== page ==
Photography: Fred Ernst
#ASK Guinevere Ras
For the #ASK section, we ask a number of questions to a fascinating person who’s active in the field of art, design & architecture in Rotterdam. This week that is Guinevere Ras: curator at the Nederlands Fotomuseum and a specialist in multivocality. She specialises in facilitating inclusion through multivocality. To achieve that, she actively works to break stereotypes by improving the representation and active participation of marginalised groups in the museum space.
In the recently opened Gallery of Honour of Dutch Photography, one hundred iconic photos tell the story of photography in the Netherlands, from 1842 to the present. An ambitious project, for which many darlings have undoubtedly been killed in the process. Which story did you feel was especially important to tell?
Each icon stands on its own, but together, this selection tells the story of the development of photography. I consider the emancipation of the diaspora and other marginalised groups in our society to be an important development. That they take matters into their own hands in order to overturn the persisting negative colonial image. From the early anthropological photos in the 19th century to the stereotypical photos that journalist use to this day. Documenting ‘the other’ is an important and common theme in photography. Scientists visited former colonies and observed them through a Western lens, while thinking from Western frameworks. They portrayed them as submissive, as a scientific specimen, as wild or property. I felt that it was especially important that we showed these scientific photos in a new context, which resulted in the difficult task of doing that while refraining from repeating this negative imaging. The new generation of ‘image changers’ must be given sufficient space to show the other perspective – which may have been left out, ignored or concealed – from their own experience and point of view.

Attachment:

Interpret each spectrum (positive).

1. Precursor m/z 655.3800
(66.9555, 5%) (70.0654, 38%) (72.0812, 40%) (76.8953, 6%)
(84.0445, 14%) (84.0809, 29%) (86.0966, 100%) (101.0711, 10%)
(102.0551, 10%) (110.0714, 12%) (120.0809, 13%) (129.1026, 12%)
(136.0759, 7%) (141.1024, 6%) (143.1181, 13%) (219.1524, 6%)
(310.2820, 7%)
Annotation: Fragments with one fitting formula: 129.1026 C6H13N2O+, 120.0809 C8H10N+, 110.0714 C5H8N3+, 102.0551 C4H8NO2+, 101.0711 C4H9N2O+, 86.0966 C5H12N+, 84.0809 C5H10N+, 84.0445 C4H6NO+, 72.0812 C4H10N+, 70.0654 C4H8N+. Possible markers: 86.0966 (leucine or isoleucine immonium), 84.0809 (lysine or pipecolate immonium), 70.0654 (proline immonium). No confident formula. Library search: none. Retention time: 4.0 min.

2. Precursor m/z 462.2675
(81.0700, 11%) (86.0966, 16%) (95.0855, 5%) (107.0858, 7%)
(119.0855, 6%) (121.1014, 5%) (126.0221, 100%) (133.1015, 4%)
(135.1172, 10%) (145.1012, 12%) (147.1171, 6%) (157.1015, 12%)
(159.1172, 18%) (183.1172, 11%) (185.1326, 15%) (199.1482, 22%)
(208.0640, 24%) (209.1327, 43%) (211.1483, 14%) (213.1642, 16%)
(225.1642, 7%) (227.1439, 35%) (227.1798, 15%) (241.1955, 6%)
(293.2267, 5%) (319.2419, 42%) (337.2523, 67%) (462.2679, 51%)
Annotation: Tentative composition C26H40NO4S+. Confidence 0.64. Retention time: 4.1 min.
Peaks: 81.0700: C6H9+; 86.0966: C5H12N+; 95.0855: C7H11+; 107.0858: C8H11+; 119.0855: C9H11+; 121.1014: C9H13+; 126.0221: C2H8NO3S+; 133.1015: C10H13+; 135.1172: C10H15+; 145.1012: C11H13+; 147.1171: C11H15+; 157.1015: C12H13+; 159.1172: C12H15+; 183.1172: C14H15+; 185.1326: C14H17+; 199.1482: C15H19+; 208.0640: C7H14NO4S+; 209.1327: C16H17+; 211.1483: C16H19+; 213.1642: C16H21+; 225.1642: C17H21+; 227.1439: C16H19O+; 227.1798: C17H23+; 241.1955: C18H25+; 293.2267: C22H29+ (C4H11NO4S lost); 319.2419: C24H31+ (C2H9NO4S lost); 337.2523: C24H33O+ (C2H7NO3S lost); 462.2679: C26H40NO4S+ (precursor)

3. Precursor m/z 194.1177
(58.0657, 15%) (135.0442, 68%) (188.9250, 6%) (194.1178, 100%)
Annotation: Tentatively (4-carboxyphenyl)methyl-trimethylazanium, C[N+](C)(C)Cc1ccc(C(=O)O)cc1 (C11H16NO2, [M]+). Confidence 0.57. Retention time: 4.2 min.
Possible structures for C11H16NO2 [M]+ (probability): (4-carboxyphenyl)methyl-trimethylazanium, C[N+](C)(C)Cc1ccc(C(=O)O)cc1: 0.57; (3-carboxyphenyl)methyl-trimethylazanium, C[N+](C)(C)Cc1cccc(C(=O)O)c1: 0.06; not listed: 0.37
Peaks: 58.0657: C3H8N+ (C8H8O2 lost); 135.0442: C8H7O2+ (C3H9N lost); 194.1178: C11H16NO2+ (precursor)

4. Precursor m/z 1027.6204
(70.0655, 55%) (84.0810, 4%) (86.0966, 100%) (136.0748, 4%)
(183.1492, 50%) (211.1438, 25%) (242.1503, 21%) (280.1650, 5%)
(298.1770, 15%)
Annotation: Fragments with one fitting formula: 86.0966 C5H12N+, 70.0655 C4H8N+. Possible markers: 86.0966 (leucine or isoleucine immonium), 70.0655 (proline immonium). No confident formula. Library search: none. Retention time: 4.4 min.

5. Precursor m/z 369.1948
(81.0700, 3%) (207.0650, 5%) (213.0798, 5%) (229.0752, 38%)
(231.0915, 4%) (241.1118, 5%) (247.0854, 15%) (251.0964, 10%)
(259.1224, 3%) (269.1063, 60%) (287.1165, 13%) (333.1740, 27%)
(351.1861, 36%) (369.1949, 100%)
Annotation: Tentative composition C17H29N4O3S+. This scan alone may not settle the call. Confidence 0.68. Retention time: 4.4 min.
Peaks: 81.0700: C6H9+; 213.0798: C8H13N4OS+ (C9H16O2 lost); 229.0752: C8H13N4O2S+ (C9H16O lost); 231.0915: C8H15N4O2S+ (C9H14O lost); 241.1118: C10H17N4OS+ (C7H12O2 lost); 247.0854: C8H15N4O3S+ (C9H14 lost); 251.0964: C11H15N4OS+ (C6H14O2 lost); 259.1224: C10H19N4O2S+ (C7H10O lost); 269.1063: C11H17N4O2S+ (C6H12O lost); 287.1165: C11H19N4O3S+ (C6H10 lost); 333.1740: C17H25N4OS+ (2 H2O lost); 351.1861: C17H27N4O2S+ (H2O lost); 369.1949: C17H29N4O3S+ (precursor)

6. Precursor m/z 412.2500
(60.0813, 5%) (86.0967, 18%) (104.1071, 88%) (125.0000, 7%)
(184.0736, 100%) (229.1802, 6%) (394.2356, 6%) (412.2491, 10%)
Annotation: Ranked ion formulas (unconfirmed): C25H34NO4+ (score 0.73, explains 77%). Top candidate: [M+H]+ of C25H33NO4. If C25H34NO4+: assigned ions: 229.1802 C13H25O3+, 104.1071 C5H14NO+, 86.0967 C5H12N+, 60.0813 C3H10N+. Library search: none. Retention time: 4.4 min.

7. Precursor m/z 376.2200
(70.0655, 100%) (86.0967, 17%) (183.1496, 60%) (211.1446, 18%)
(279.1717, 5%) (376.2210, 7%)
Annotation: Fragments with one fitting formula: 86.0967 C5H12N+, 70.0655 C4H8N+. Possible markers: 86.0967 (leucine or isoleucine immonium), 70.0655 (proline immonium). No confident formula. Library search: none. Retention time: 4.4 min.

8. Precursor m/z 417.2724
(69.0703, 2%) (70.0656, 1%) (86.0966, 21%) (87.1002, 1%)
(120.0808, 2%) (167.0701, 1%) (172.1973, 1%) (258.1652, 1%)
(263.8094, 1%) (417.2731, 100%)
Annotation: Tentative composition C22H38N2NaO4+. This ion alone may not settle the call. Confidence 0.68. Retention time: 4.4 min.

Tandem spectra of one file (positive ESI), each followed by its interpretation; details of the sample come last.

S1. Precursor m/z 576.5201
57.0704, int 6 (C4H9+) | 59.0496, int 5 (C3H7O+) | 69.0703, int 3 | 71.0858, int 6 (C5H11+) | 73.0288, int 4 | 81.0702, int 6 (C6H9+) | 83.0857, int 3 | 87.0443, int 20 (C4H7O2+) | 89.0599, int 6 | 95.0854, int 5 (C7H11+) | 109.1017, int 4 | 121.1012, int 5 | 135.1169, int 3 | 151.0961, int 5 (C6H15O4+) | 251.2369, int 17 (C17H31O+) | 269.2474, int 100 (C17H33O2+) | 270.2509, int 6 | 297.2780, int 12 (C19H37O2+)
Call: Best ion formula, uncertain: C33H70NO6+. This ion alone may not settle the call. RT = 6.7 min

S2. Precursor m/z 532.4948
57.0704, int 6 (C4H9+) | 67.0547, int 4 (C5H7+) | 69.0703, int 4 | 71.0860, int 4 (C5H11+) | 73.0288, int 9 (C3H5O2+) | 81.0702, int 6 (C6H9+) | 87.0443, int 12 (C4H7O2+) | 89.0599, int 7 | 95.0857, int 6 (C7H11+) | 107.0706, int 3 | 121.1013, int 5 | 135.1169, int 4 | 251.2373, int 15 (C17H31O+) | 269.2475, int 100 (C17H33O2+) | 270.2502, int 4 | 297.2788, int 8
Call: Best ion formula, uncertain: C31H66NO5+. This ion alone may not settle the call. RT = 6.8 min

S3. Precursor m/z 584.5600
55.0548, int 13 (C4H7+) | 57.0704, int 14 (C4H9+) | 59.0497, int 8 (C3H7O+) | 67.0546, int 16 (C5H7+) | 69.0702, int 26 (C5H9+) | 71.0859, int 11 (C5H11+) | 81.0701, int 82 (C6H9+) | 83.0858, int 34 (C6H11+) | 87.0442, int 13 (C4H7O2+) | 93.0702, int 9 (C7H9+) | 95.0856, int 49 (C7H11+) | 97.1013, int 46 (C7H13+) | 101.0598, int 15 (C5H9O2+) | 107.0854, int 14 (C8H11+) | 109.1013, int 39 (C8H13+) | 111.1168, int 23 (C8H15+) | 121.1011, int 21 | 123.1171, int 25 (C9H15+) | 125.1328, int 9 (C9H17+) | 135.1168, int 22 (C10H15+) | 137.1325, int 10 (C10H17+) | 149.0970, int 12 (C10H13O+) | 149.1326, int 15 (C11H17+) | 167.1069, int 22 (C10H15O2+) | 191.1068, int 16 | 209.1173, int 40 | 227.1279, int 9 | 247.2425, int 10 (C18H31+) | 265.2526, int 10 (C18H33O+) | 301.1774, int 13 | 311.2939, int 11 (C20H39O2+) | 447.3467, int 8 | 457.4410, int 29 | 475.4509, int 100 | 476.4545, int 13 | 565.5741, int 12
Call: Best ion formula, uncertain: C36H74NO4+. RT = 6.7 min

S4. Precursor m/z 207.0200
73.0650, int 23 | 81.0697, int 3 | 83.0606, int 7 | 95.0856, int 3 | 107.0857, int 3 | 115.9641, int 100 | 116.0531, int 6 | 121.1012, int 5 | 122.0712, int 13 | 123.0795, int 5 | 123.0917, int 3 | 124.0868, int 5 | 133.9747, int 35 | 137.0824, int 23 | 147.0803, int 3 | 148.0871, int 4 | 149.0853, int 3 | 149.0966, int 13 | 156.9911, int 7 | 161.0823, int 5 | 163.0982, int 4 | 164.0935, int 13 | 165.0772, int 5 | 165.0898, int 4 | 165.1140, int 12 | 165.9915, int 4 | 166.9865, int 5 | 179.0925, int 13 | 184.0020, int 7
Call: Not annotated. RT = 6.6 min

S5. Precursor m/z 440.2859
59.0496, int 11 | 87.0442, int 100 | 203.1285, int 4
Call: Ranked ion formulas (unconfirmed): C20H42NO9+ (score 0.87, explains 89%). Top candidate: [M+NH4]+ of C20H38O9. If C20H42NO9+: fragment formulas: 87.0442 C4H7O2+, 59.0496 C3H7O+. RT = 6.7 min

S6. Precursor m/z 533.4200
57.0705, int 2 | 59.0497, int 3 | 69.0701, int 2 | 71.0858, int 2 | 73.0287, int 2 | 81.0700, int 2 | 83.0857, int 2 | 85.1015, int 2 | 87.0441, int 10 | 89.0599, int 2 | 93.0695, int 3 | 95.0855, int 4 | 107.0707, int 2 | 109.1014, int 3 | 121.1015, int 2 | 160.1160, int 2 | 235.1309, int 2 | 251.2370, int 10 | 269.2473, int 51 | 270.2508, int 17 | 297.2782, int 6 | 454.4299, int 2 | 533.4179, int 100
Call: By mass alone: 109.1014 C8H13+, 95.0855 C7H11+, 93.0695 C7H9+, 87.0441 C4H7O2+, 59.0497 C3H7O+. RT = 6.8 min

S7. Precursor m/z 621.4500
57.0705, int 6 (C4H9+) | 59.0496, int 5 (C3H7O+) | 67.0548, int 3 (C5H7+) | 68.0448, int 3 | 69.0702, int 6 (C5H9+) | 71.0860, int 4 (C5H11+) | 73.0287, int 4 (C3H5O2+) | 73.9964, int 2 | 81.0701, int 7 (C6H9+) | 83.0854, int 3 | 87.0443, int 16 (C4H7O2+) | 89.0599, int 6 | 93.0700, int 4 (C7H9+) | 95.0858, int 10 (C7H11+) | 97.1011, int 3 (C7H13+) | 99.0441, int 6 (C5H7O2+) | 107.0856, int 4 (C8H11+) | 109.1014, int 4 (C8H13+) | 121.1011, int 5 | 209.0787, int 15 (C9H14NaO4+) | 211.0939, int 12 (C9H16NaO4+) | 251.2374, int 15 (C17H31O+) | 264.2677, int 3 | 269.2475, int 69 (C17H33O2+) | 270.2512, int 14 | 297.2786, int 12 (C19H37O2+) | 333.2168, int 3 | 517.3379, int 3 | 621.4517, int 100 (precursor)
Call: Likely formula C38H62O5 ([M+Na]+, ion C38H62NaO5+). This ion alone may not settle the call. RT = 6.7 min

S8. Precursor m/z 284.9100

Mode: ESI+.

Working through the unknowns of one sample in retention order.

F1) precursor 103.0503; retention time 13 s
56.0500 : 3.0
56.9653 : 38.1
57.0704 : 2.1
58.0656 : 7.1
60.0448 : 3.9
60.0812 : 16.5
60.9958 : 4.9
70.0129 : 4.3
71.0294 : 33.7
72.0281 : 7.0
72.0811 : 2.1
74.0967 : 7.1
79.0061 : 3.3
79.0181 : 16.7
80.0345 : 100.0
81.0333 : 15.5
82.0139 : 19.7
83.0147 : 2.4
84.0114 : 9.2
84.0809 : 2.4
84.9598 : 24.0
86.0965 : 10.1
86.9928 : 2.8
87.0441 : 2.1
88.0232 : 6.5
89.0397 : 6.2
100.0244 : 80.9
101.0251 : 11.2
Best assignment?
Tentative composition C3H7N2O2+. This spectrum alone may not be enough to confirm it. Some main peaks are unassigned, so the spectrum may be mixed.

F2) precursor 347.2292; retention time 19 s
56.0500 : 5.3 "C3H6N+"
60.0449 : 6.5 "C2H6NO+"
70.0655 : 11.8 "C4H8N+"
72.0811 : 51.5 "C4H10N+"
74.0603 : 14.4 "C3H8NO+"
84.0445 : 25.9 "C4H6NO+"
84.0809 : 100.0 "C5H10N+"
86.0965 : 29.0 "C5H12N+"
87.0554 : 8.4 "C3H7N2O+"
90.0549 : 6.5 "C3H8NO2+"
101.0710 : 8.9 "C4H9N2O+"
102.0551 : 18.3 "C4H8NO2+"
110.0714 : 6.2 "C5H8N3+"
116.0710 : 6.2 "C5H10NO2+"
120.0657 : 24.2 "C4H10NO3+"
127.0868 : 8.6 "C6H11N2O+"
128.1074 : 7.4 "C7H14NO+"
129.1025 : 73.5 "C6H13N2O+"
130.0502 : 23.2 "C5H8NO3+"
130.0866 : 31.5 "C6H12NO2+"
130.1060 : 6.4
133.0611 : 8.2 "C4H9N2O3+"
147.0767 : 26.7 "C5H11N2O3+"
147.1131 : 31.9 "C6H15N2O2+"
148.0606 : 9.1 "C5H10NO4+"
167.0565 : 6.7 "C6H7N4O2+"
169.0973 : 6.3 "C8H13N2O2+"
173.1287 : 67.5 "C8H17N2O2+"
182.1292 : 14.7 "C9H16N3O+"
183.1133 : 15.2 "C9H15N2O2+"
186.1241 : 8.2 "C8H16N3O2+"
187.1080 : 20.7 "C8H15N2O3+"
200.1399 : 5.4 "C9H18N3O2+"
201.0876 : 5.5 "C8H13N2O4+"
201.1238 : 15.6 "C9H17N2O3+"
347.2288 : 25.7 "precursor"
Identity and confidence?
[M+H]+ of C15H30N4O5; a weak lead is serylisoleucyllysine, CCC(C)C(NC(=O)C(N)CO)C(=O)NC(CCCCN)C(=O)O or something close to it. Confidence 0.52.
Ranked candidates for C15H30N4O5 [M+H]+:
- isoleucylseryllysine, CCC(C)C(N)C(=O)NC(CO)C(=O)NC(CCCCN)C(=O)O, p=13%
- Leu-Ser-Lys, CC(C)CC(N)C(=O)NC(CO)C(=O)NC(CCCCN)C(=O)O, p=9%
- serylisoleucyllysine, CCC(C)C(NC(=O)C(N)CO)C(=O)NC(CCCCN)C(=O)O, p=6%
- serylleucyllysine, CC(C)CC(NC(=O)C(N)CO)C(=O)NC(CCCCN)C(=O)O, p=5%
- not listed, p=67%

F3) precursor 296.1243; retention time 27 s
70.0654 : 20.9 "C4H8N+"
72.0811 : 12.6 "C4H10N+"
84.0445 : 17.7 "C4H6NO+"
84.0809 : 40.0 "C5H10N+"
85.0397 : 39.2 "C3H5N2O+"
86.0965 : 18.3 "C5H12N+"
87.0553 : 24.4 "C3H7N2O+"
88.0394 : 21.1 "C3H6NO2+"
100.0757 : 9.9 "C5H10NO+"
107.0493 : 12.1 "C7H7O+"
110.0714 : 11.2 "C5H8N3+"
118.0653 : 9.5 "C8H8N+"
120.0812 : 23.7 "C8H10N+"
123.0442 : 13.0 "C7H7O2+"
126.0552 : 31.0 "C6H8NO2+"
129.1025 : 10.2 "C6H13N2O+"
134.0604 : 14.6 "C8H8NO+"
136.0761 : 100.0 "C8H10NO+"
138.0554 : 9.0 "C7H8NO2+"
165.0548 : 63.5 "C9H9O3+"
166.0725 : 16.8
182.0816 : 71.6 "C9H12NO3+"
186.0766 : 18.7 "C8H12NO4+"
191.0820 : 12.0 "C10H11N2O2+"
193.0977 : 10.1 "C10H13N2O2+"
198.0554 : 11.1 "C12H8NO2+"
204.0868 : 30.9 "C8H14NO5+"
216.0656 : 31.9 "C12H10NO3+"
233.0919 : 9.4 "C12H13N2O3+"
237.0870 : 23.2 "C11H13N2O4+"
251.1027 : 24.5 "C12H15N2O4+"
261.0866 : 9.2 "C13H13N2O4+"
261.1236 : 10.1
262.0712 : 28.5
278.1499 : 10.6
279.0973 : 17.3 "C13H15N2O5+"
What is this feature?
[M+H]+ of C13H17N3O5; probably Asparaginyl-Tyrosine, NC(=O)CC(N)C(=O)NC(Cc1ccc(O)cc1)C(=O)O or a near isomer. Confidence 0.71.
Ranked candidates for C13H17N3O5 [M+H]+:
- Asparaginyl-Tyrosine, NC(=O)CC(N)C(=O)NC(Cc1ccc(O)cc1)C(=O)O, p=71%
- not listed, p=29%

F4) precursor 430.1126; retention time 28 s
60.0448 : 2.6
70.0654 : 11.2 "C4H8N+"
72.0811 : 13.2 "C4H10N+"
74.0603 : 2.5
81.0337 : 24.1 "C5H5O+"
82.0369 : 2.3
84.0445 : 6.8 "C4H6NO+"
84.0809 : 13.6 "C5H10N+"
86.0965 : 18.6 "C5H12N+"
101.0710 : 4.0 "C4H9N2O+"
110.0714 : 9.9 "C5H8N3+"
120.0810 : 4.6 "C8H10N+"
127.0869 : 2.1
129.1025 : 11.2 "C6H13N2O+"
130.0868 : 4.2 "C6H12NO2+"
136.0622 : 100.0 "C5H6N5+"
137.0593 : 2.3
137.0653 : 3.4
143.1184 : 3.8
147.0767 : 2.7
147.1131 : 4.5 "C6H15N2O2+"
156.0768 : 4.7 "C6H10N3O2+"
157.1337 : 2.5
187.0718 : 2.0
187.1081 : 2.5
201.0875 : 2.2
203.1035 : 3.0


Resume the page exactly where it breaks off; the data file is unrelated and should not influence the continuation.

What makes Dutch photography (history) unique, when you compare it to other countries?
Broadly speaking, Dutch photography has undergone similar developments from an international perspective. Still, some themes are more prominent in the Dutch history of photography, such as engagement, documentary, landscape versus city, the relationship between photography and art, the photo book and photographing ‘the other’. Of course, photography also relates to what people deem relevant to capture. So certain national historical moments are less likely to be encountered in collections outside of the Netherlands.
Which images or stories that are shown in the Gallery of Honour will surprise people the most?
Of course, that will be different for everyone. The experienced photography enthusiast may be surprised by lesser known photographers, such as Fred Fischer. During the various guided tours, I’ve also noticed that people with a Curaçao background are pleasantly surprised by Robert Soublette’s photo of the Handelskade (commercial quay) in Curaçao. It is a remarkable photo in which a lot is happening. The merchandise is being handled. Among the many working men with hats, you will also spot a few women on the quay, who are caught up in a conversation. They wear long dresses in light colours and ‘lensu’s (headscarves). On the left of the screen, three heads pop out of the window. Judging by the silhouettes, these are two men with hats and a woman with a ‘lensu’. It gives a realistic but subjective atmosphere of what it was like in those days, in contrast to the many staged photos where one had to stand in a neat formation. It is and remains a snapshot. Despite the fact that slavery was abolished 22 years before this photo was taken, the activity shows the economic significance of the island.
What are you most looking forward to the most during the upcoming Rotterdam Art Week?
Every year, I look forward to ‘Prospects’ in the Van Nelle Factory during Art Rotterdam. It is a great way to see the work of the artists who have received a Work Grant for Young Talent from the Mondriaan Fund, all together in one room. Every year, it is a large collection of unique works that inspire me: not just my work, but also as a person. I think it’s great that art can do that.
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